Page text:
Some of my favorite memories from childhood revolve around our front porch. Our camp house stood on a hillside next to Sloss Hollow Road. The pine boards on the outside walls were covered with …
Some of my favorite memories from childhood revolve around our front porch.
Our camp house stood on a hillside next to Sloss Hollow Road. The pine boards on the outside walls were covered with imitation brick siding. That’s a fancy way of saying tarpaper with grit on one side was made to look like bricks.
The place was unremarkable, except for the front porch that spanned the width of the house. On one end was a squeaky swing that hung on chains attached to the rafters. From early spring to late autumn, I entertained myself on that swing each evening while waiting for my dad to get home from work.
I could hear him coming before he came into view. The hubcaps on the old Pontiac station wagon made a whistling sound as he approached. When I heard the whistling, I stepped off the porch and waited for him on the front steps. Inside, I could hear the clatter of forks and spoons on plates as my mom set the table for supper.
After stepping out of his car, he’d stand there and stretch the miles off his legs before heading inside. He’d act like he didn’t see me sitting a few feet away. When he did, he’d snatch me up under his arm and carry me into the kitchen like a “sack of taters.” That short jiggling journey made me giggle uncontrollably.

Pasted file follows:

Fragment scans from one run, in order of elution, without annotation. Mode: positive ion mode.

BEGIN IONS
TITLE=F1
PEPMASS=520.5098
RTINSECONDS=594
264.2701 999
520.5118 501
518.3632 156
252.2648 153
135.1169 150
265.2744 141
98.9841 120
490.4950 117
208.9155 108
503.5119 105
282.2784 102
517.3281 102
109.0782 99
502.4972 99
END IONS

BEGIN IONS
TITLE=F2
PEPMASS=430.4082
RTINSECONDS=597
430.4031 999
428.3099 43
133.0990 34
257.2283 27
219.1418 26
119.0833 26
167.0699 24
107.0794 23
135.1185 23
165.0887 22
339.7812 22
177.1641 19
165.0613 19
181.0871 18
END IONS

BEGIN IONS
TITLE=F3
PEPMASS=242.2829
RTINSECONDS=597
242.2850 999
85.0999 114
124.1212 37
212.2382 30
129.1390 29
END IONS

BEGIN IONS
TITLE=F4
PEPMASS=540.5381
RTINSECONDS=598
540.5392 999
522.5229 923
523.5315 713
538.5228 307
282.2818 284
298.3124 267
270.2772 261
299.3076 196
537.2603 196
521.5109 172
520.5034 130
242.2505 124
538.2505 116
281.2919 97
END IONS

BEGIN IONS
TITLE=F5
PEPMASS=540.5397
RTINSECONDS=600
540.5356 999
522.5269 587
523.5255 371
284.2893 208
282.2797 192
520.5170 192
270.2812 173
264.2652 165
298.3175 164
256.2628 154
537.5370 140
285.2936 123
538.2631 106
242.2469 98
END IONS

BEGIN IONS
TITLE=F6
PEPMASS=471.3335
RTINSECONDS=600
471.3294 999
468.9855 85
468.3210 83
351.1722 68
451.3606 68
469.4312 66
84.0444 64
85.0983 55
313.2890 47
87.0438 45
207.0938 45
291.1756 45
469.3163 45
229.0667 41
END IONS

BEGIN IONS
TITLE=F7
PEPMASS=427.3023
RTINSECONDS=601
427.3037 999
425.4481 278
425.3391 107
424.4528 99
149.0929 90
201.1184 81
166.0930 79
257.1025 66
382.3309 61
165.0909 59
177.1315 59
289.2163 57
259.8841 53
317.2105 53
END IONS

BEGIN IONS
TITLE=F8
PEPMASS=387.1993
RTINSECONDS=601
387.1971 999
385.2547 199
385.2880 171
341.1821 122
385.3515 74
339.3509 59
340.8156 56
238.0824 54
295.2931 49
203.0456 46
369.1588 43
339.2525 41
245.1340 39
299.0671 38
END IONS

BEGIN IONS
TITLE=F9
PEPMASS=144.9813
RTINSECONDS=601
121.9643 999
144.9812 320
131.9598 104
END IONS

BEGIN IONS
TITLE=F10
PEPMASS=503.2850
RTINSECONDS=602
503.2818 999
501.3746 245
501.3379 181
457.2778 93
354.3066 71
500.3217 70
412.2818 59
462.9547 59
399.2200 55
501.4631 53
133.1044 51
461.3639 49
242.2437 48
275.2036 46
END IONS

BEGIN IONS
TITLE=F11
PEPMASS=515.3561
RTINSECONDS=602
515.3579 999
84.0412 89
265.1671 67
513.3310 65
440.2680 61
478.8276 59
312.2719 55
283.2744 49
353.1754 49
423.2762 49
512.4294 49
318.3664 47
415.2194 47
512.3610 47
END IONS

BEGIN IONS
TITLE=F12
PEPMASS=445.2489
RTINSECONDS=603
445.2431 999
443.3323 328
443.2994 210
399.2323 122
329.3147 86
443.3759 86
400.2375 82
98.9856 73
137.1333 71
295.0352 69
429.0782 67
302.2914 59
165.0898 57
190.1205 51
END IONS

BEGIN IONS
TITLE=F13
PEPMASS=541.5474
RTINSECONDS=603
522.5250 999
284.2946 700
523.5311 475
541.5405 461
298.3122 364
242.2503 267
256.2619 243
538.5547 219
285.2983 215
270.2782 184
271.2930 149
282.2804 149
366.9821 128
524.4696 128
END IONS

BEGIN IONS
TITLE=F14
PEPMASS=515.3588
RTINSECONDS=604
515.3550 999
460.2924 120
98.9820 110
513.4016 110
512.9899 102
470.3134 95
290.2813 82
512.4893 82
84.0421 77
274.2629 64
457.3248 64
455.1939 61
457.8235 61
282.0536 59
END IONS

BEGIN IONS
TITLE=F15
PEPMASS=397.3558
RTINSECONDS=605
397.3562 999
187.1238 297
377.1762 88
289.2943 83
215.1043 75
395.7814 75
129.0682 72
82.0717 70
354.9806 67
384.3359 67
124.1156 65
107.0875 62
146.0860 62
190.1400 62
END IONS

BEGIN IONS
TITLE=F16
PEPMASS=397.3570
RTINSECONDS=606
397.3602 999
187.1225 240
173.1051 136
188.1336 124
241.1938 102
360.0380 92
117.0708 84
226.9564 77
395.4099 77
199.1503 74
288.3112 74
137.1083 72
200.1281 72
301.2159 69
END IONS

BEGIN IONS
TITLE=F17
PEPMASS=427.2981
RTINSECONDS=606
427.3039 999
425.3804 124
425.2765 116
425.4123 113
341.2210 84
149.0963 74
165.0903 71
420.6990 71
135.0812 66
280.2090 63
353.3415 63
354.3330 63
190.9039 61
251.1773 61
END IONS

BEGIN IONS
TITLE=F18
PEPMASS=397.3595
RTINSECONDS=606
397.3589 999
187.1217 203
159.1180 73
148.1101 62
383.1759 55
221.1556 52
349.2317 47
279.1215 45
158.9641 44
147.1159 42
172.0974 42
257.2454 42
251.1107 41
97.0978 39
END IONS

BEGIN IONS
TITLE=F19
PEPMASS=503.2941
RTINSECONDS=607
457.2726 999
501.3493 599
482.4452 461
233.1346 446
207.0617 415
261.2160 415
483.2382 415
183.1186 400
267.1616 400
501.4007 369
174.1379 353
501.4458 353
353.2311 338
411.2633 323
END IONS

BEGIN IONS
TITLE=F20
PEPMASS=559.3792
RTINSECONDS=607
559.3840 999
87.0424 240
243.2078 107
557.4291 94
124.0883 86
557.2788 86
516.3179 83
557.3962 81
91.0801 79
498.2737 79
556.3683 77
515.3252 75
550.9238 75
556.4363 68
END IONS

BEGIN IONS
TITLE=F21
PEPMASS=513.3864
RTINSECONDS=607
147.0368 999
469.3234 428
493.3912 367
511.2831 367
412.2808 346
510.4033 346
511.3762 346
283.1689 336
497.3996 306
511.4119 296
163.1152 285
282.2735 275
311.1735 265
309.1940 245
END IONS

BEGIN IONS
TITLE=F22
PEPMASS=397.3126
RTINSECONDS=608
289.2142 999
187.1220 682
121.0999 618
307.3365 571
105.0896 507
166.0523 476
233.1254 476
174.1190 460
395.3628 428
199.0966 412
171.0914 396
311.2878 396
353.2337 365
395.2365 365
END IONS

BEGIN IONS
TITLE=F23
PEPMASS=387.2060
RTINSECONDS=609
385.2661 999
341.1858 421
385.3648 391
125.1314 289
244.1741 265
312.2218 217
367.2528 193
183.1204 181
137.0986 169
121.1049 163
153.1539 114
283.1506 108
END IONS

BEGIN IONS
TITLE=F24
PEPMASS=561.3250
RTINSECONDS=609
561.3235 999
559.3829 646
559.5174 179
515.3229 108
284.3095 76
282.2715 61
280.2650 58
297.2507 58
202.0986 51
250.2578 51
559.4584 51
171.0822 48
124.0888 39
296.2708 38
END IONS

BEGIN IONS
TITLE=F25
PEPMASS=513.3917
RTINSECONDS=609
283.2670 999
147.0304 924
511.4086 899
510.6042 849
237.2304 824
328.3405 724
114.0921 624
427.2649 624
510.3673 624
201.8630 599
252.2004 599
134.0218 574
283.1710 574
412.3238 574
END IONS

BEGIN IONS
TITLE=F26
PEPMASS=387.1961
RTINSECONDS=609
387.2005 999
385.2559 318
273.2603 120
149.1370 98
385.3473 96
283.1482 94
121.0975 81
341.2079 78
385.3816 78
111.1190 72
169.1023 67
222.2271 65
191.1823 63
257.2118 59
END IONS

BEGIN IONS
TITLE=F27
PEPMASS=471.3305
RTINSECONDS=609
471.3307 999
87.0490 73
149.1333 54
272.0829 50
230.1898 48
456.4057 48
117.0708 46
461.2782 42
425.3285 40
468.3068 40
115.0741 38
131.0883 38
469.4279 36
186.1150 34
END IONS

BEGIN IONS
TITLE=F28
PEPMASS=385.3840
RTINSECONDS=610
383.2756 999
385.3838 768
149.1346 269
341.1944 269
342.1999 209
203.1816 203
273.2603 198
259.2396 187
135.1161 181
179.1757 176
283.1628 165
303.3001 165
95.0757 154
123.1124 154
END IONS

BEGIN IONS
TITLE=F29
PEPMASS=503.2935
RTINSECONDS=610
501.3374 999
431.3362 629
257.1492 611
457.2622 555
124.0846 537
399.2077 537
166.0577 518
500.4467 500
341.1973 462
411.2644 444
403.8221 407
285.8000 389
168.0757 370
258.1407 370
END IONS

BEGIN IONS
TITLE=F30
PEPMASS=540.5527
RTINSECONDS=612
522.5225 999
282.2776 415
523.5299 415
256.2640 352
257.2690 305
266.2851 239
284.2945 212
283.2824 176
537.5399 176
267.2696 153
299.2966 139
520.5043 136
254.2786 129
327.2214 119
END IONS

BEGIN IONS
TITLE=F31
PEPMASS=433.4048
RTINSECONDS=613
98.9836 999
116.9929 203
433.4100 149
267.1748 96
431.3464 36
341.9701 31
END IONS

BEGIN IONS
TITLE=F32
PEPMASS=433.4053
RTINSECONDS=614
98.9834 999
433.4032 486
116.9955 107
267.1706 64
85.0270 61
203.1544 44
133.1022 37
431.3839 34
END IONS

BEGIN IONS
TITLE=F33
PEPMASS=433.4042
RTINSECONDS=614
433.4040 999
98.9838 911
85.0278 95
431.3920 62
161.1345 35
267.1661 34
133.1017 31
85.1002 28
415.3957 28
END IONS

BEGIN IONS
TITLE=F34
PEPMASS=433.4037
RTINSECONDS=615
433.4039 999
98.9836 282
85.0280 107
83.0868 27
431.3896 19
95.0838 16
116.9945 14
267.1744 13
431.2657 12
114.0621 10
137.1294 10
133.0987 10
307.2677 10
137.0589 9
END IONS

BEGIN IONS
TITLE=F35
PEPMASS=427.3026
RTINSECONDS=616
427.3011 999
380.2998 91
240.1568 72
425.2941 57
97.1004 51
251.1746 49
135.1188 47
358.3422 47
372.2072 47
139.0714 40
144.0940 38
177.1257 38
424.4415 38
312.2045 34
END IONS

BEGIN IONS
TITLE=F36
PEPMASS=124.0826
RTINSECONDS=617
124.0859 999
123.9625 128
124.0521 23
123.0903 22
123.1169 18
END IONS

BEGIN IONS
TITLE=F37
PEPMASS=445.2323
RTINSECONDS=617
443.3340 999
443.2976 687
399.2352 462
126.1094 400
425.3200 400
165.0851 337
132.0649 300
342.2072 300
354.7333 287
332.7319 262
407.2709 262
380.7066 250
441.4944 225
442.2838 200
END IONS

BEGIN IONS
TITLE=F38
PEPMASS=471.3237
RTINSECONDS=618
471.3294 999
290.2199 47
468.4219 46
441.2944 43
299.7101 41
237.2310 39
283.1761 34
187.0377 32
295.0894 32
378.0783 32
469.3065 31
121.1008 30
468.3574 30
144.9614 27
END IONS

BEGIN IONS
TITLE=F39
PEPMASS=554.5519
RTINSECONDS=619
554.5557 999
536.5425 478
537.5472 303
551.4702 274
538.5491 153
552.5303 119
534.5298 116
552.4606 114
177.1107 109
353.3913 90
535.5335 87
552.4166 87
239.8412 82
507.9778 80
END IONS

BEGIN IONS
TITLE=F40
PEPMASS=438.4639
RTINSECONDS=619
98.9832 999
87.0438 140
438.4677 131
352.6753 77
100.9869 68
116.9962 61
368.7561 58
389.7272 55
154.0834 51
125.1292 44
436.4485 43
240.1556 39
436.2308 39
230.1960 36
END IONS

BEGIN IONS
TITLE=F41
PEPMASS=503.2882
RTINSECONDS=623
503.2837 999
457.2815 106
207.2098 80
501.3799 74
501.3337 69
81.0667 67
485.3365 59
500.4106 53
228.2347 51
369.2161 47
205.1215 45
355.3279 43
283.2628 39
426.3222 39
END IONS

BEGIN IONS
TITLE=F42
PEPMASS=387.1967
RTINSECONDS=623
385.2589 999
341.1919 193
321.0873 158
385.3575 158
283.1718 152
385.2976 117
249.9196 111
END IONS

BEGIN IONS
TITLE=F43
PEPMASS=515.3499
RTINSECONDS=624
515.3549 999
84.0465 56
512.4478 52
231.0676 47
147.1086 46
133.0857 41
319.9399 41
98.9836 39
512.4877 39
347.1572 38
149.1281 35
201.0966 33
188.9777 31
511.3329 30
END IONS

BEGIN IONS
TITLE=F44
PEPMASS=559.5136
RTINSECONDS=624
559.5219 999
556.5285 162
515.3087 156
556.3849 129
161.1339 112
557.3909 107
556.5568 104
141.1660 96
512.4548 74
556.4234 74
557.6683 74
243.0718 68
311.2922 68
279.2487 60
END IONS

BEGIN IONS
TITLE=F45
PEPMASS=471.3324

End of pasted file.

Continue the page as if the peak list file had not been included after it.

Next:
Our whole family sat down and ate supper together every night.
After supper, Daddy usually went to the front porch and smoked a few cigarettes while watching lightning bugs and taking stock of the day. Sometimes neighbors would holler from the next yard or from across the road to share some hometown news or get a garden update. I miss those times on that old front porch.
Life moves fast. These days it seems we have little time to spend on front porches. In fact, a lot of folks don’t have front porches. Instead of unwinding before bed to the sound of whip-o-wills and train whistles, we’re glued to TVs, computers, and smartphones. Our bliss is stolen by the harsh glow thrown off by electronic light.
When we built our house in 1983, the floor plan we chose included a stoop, but the old folk would have chided me: “There’s barely enough room out there to put a comfortable chair. Where will you shell your peas? And where are you going to put your swing?”
At the time I was too busy working at a job, going to school, and climbing a career ladder that leaned against a wall somewhere in the city. When I got home in the evenings, there was little time for front-porch sitting.
After I retired, we built an arbor over our stoop and planted jasmine. Beside the stoop, we put a garden bench in the shade of the water oak. These days you can often find me sitting on the garden bench reading or watching the birds and squirrels. There aren’t that many cars that come down our dead-end road, but when they do, I always wave as they pass. Sometimes a neighbor will pull into the drive and sit with me long enough to share some news.
It’s not a front porch, but it’s the next best thing.
Happy Father’s Day.
Rick Watson is a columnist and author. His latest book, "Life Goes On," is available on Amazon.com. You can contact him via email at firstname.lastname@example.org.